Units in the 190-1,100 nanometer range are good enough for typical usage. Those closer to 1,400 nm provide greater versatility for a wider range of samples and applications.

Has Throughput Been Considered?

 

Newer models and even a lot of used ones provide automation features that help lab staff process more samples at once. If accuracy is a more pressing concern than scalability, a different model might be best, like one with dual beams. Knowing throughput expectations and tolerance for human error will help steer choice.

Microplates or Cuvettes?

 

Some spectrophotometers support only one or the other. Other models support both. Think through likely applications, volumes and workflows before getting excited about a promising used unit found on the market.

Standalone or PC-Based?

 

Routine spectroscopy tasks will go perfectly well with standalone instruments that don’t have export functions for computer workstations. On the other hand, data visualization, export and complex parameter manipulation call for more advanced models with accompanying PC software.

Is There Software Support?

 

Saving money by purchasing a used spectrophotometer seems like a straightforward proposition until someone begins looking at advanced models. Some pre-owned units do not include the software required for them to function. Purchasing a license may represent an added expense in these cases.

 

Additionally, used units may not have the longevity of hardware or software support that brand-new models would provide. Depending on the scale of the work being done and how long the unit will need to be accessed, this may not be a primary concern.

 

It’s also important to note that even basic documentation for used spectrophotometers might be missing or difficult to find, even on the internet. Someone who wants to improve their peace of mind during the buying process should find a unit that’s well-known and well-documented. That way, they can troubleshoot or even reach out to the manufacturer for guidance if needed.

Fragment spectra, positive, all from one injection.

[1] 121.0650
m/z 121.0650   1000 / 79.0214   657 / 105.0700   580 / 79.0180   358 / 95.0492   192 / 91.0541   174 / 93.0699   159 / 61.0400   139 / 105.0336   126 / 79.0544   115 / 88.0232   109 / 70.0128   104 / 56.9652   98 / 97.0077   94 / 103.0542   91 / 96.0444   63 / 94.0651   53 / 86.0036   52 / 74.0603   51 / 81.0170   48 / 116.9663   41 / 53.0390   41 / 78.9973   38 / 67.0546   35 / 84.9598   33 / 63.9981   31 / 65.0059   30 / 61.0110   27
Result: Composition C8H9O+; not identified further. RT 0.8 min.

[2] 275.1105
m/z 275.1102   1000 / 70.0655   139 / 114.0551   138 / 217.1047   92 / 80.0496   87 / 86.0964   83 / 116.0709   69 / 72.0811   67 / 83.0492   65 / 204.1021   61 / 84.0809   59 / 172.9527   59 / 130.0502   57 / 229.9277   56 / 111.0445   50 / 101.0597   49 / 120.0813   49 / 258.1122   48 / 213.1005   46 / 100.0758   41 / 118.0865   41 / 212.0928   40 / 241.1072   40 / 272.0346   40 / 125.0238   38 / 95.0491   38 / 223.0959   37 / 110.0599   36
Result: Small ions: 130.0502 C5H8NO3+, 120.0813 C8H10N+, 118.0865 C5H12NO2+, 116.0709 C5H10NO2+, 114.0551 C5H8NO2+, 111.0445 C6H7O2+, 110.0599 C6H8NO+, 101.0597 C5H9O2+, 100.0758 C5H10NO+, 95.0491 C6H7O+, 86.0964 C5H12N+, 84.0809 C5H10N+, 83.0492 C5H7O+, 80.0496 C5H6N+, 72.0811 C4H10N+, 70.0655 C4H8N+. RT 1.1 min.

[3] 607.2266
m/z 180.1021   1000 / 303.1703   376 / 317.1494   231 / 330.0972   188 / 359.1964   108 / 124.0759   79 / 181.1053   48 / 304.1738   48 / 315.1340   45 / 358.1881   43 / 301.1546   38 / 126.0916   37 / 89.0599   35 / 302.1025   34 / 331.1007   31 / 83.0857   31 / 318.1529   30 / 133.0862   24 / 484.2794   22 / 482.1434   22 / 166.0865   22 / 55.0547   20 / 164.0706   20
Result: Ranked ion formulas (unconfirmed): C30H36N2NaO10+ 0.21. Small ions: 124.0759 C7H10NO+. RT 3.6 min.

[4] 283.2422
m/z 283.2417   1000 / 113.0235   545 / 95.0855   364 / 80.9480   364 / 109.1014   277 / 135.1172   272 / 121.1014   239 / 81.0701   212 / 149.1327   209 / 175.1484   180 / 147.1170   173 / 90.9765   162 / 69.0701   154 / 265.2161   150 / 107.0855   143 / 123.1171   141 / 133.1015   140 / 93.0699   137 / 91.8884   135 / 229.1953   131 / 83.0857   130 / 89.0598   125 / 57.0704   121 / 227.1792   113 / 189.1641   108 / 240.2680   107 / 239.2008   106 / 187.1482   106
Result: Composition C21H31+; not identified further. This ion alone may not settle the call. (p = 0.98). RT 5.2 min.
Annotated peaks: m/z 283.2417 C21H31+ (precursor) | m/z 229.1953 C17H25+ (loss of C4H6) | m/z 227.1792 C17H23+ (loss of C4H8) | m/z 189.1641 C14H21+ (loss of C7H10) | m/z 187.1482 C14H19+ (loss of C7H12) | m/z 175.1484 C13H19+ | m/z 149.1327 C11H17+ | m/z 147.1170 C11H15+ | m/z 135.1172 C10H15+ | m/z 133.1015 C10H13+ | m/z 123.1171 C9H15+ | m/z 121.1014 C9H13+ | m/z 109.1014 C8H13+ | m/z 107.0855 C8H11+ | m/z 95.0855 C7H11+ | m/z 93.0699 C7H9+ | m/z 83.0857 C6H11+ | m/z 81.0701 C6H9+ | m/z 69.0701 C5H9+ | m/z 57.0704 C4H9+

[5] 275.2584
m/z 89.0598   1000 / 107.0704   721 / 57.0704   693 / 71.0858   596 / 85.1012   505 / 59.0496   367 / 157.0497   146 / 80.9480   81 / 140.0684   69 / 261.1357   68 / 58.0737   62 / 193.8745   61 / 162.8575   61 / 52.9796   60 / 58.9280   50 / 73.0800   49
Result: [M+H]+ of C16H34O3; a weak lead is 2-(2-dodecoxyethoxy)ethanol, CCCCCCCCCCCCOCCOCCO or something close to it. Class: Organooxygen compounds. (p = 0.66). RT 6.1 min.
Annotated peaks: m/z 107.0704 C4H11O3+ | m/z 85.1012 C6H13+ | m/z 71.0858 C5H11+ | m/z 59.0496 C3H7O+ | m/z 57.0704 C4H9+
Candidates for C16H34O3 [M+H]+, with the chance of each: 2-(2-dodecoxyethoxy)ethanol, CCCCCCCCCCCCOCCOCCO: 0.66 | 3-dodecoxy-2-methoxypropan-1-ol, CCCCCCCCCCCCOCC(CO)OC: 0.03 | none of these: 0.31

Is the Platform Compatible?

 

Assuming the used spectrophotometer is everything the seller claims, it may still be hard to find software that’s compatible with existing platforms and workstations. If a model was built for Windows XP, know that Microsoft ceased supporting that operating system back in 2014.

 

Meanwhile, Windows 7 will continue to receive core security and usability updates through 2023, meaning spectrophotometers built for this platform are still relevant and will be for a couple more years. Microsoft plans to support Windows 10 for the foreseeable future.

 

Spectrometry equipment that requires an unsupported version of Windows can still be workable, there may be risks. Such devices should be air-gapped on a local network to prevent outside parties from leveraging unresolved security exploits.

Buying Used Is Logical if Someone Knows What They Need

 

Spectrophotometers make it possible for patients and customers to tell different products apart from one another by keeping colors and visual characteristics consistent. Just as importantly, these devices ensure the precise measurement of active ingredients in each batch of products.

 

One of the reasons buying spectrophotometers used is a popular cost-cutting maneuver is because they are easy to maintain, despite their sensitivity. If someone finds a well-cared-for unit on a secondhand marketplace, there’s a good chance little has been done to it apart from replacing the tungsten or deuterium lamps.

 

Still, always buy from a known entity on an established marketplace. If someone turns to a trusted party to find it, there’s no reason a used spectrophotometer won’t provide accurate and reliable performance for years to come.

 

Pharmaceutical Microbiology Resources (http://www.pharmamicroresources.com/)